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Perhaps in the not-too-distant future people who need “to rebuild” their prostate will be able to do so using stem cells removed from prostate tissue. This week Nature magazine reported that a group of Genetech researchers in San Francisco has isolated stem cells extracted from prostate tissue of an adult mouse and used them to generate new prostate cells in the same rat. Wei-Qiang Gao, the coordinator of the study, described the factors that made these cells, which are able to regenerate on a long term basis.
In the same study, researchers reported that they
Andreas Trumpp and his colleagues from the German Cancer Research Center have recently spoken about a “silent reserve” of stem cells, wondering what type of medical impact the discovery made in Heidelberg of “dormant stem cells” could have.
Usually, dormant bone marrow cells activate and multiply only in a crisis or emergency to react to serious cellular loss due to a virus or hemorrhage. When their work is done, they return to a dormant stage. This withdrawal phase keeps them protected from mutations, cellular toxins, and other dangerous substances, since the cells do not divide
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UW-Milwaukee researcher Andrew Cohen has successfully developed a software program that facilitates predicting the evolution of stem cells. The program essentially speeds up what has been a tedious process for researchers in the past.
The program was published last week in the journal Nature Methods. It applies algorithmic information theory to the growth and movement of stem cells tracked over time to show what type of cells (i.e. brain, skin, etc.) they will eventually develop into.
“People look at images and take measurements by hand,” Cohen explained. “It takes a long time, and using computers makes the process a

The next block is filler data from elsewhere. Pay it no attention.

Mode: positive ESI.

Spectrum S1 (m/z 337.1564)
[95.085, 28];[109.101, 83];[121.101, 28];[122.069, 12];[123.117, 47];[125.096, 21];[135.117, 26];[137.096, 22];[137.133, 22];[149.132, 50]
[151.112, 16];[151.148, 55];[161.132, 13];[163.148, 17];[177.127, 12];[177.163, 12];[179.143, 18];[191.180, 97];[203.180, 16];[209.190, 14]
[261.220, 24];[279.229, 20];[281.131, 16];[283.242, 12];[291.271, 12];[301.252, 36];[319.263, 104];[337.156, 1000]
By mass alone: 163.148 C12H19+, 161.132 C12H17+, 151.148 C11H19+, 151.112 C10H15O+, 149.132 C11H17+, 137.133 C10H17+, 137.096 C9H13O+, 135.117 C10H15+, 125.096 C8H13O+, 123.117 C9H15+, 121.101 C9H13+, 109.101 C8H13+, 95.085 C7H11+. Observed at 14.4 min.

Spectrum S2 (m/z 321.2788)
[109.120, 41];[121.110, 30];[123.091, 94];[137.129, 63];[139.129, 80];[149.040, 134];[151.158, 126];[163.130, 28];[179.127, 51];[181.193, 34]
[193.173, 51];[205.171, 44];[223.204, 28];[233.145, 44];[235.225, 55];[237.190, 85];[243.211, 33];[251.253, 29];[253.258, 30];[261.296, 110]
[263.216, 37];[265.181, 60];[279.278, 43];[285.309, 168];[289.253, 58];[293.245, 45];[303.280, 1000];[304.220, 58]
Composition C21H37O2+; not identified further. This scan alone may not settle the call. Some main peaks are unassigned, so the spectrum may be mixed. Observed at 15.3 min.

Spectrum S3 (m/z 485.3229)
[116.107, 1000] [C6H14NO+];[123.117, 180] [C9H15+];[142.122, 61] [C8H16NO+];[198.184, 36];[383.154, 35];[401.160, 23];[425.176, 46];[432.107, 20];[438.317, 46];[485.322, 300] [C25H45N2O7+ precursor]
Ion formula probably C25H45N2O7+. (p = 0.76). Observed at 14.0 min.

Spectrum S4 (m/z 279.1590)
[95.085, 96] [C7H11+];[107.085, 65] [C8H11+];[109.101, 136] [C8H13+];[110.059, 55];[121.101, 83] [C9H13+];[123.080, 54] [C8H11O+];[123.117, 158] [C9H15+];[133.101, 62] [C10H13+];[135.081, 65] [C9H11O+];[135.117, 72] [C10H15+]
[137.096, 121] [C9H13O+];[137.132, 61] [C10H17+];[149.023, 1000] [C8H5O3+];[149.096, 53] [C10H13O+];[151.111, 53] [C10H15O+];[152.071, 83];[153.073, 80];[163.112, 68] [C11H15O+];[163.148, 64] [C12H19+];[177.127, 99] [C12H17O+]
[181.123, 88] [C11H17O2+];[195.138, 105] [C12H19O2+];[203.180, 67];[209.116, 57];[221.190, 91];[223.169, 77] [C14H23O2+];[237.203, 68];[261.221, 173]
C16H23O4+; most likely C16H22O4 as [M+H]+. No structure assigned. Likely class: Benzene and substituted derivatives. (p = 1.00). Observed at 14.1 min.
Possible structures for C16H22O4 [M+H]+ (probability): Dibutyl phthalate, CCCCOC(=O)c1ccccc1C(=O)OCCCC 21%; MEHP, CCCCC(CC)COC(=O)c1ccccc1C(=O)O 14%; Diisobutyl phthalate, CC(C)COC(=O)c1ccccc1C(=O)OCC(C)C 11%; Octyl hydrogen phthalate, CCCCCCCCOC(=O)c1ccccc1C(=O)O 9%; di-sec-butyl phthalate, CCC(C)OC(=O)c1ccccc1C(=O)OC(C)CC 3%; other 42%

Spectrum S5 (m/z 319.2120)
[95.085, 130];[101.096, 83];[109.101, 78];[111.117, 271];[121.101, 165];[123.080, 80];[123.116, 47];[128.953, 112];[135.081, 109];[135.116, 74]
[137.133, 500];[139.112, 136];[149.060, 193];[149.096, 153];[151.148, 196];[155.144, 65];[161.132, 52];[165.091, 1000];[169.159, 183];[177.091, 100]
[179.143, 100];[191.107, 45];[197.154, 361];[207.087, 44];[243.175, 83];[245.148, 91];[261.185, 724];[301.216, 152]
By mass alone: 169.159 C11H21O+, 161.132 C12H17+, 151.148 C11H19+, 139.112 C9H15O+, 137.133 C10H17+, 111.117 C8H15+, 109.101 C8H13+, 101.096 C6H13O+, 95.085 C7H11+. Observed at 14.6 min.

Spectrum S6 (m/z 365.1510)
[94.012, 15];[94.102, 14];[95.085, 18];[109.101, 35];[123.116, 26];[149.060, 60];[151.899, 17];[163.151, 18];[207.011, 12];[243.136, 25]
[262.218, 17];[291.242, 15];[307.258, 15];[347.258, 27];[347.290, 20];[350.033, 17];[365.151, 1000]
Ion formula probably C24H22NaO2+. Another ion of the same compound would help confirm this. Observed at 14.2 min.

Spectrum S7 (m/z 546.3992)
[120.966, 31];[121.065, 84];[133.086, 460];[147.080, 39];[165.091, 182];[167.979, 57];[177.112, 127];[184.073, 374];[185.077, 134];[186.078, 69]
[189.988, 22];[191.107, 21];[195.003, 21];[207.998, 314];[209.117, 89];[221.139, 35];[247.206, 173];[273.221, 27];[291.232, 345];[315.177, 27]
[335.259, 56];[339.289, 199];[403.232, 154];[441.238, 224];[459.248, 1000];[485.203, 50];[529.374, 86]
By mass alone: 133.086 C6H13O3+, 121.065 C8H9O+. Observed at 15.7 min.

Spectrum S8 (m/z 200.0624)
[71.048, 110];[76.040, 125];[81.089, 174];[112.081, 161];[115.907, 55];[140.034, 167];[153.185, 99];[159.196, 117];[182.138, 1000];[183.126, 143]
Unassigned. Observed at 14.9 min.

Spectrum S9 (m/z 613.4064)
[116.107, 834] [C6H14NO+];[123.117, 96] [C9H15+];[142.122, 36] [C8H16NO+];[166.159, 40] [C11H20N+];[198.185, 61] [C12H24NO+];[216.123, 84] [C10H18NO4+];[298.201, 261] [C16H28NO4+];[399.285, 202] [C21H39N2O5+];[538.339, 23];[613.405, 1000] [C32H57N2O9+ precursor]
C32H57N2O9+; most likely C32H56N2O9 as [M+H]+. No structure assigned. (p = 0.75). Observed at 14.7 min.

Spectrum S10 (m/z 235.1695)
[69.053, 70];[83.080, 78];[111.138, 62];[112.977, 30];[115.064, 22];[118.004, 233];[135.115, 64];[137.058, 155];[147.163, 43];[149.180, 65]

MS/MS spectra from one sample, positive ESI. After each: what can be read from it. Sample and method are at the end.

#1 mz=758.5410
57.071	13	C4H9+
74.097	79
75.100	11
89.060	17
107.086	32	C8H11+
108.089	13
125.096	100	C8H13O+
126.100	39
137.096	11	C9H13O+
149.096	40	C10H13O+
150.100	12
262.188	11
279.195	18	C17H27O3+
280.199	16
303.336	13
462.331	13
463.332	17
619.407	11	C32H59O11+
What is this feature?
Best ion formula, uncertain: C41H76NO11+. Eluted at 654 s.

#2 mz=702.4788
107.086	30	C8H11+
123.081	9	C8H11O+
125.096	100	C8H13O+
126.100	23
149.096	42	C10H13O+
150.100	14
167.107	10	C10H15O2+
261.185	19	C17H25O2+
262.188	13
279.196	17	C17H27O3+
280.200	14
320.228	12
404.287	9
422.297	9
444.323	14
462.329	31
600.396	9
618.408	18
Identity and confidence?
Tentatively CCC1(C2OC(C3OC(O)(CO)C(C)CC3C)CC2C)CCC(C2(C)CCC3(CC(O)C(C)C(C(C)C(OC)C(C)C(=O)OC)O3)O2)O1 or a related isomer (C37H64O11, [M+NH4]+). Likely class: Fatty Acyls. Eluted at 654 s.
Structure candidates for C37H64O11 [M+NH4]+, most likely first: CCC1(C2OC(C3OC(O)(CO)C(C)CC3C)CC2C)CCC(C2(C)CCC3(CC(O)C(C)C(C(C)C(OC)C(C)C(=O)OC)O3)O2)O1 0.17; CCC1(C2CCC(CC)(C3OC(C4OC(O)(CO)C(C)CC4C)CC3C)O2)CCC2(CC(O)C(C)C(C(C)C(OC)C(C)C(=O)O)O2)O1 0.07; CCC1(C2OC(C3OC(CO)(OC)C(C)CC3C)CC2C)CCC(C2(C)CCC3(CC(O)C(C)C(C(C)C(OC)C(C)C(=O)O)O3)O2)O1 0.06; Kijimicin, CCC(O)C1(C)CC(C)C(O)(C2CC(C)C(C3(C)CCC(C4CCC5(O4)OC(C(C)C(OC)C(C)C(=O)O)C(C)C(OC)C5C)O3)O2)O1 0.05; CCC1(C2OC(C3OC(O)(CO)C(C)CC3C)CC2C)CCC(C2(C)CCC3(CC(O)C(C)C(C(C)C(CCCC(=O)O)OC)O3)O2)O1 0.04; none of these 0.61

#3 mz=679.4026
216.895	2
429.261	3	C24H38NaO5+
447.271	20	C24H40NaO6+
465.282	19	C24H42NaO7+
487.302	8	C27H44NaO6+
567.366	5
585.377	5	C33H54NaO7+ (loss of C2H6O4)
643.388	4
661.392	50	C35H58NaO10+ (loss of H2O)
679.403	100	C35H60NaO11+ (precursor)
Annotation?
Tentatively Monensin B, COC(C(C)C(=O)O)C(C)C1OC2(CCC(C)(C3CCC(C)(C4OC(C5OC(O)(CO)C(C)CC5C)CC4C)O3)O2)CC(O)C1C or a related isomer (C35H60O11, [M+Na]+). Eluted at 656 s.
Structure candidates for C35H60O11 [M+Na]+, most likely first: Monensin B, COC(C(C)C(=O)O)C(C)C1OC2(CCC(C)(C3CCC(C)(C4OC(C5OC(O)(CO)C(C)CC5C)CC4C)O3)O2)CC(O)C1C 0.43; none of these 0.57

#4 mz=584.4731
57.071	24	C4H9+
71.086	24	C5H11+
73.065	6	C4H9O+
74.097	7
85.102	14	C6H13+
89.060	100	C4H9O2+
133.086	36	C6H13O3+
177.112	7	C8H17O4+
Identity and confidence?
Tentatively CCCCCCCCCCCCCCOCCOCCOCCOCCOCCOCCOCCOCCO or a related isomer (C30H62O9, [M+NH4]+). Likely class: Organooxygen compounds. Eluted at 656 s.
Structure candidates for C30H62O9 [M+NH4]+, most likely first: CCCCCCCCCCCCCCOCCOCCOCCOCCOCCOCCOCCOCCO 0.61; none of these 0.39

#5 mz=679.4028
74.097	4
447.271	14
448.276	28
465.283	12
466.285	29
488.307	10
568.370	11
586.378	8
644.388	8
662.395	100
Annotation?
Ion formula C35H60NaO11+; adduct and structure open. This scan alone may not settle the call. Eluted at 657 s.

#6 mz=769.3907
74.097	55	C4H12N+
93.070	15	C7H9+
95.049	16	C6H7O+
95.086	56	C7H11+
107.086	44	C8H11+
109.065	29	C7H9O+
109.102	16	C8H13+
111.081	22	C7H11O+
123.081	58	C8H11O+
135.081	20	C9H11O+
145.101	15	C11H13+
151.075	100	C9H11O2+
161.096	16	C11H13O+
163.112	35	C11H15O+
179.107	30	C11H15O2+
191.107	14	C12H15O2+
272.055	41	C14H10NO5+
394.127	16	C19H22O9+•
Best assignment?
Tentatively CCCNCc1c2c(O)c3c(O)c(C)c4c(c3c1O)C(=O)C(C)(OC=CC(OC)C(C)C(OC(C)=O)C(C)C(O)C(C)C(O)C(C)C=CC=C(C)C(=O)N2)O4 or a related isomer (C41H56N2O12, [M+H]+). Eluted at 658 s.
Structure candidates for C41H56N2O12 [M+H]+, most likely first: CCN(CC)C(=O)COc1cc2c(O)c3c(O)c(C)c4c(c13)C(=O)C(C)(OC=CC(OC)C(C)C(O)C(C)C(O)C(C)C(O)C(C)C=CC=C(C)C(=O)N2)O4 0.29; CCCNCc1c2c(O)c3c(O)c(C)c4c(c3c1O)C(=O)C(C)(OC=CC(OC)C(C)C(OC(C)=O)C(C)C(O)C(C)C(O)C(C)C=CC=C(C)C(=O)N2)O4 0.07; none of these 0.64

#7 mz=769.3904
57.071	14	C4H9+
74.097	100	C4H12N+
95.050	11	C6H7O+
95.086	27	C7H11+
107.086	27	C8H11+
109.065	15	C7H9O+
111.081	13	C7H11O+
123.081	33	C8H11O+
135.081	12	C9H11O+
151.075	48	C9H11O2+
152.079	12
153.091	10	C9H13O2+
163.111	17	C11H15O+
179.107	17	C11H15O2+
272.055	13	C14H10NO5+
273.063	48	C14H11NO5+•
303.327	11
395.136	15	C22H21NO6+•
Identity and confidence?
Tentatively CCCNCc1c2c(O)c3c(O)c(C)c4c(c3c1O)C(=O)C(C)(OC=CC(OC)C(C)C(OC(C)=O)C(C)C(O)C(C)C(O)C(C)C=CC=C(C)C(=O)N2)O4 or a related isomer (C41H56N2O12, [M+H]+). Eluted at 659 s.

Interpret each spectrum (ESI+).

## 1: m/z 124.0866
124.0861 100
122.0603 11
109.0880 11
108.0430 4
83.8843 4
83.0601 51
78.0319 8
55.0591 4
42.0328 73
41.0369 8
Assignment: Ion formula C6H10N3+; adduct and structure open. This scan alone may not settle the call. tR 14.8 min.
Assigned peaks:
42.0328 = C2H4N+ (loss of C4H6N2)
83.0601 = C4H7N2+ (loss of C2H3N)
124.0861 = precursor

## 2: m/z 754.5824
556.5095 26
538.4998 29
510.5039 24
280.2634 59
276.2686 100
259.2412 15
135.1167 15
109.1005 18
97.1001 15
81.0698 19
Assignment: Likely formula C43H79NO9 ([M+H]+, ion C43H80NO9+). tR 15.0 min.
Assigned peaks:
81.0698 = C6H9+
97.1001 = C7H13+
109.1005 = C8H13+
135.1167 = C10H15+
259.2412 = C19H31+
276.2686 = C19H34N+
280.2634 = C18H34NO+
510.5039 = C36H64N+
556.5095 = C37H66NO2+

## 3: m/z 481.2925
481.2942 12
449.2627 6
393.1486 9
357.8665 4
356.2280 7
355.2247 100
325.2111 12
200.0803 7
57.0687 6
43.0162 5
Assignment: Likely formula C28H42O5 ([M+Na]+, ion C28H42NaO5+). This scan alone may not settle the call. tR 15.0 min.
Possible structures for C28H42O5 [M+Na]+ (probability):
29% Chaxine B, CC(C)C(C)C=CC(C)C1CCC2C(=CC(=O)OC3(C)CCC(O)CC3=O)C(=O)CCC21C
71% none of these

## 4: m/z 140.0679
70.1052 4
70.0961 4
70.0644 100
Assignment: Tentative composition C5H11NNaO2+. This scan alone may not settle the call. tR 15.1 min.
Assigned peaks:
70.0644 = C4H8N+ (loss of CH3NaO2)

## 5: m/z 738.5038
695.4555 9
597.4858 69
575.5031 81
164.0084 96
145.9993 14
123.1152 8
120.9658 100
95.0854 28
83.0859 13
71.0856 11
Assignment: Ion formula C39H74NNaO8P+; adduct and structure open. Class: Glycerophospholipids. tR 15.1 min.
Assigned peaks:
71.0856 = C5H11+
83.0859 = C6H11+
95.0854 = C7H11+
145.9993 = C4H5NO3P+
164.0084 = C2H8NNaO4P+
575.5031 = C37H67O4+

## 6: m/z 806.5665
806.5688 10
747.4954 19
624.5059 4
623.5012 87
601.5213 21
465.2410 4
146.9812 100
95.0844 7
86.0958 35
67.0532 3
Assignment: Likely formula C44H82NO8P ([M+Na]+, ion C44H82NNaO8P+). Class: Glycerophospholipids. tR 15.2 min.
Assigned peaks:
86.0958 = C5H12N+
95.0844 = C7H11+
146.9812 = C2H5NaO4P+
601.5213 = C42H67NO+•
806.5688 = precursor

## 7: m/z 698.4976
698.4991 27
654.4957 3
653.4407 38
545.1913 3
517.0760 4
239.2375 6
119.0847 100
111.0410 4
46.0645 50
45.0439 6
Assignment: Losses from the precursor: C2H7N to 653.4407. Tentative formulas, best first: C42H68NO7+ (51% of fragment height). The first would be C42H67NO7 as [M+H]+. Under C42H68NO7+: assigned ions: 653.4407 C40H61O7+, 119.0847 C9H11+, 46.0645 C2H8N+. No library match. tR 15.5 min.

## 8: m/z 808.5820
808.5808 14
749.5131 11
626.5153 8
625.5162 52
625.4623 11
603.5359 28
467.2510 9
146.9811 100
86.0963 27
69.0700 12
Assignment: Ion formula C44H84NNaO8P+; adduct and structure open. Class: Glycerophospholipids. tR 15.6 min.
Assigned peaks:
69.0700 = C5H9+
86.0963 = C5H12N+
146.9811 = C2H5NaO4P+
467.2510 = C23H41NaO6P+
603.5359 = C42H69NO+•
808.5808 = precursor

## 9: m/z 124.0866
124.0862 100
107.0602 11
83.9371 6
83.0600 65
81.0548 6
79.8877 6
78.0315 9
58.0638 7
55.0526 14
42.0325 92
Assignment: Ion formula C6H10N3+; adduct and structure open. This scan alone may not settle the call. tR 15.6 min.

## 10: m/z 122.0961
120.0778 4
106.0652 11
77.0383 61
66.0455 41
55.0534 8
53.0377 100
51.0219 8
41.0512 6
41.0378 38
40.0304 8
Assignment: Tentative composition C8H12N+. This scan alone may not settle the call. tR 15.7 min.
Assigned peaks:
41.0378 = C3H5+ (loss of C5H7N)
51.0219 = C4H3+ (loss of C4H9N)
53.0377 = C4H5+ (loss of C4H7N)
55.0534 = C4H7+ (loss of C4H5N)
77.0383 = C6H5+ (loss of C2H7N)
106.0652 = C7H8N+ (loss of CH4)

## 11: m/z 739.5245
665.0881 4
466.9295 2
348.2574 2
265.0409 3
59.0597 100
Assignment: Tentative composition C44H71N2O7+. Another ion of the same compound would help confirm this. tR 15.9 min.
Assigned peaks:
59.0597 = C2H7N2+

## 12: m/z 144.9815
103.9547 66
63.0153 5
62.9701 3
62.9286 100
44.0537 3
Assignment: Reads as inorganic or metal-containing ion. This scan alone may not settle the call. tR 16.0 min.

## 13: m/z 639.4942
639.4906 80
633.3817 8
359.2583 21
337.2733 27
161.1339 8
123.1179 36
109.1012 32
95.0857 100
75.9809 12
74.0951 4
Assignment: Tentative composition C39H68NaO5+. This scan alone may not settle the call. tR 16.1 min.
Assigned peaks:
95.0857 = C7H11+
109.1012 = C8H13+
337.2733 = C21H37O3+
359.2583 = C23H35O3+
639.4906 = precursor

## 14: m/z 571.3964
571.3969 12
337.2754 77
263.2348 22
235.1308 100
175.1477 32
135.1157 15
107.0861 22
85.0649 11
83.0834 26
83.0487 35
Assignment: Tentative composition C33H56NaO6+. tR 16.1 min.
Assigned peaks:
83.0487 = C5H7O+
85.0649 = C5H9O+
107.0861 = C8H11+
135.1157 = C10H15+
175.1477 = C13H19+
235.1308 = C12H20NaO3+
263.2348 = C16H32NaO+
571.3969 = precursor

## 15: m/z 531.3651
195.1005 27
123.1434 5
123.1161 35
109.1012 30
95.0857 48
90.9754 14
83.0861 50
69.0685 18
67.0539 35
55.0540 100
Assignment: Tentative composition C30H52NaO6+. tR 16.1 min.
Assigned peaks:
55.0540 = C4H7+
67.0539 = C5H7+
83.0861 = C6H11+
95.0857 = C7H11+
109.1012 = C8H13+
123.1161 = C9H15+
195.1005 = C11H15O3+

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Artificial intestines could be created thanks to stem cells. Intestinal stem cells grown in the laboratory have been manipulated to differentiate in order to produce all of the different types of cells that form intestinal epithelium, said a Dutch study, published in ‘Nature’ magazine by Hans Clevers of the Hubrecht Institute in Utrecht.
The study also outlines a more precise link between stem cells and their microenvironment.
It also offers a practical technique to generate new intestinal epithelium in the laboratory. Stem cells, which express the Lgr5 protein, were discovered on several specific regions of
Scientists have for the first time watched and manipulated stem cells as they regenerate tissue in an uninjured mammal, Yale researchers report July 1 online in the journal Nature.
Using a sophisticated imaging technique, the researchers also demonstrated that mice lacking a certain type of cell do not regrow hair. The same technique could shed light on how stem cells interact with other cells and trigger repairs in a variety of other organs, including lung and heart tissue.
“This tells us a lot about how the tissue regeneration process works,” said Valentina Greco, assistant professor of genetics and of dermatology at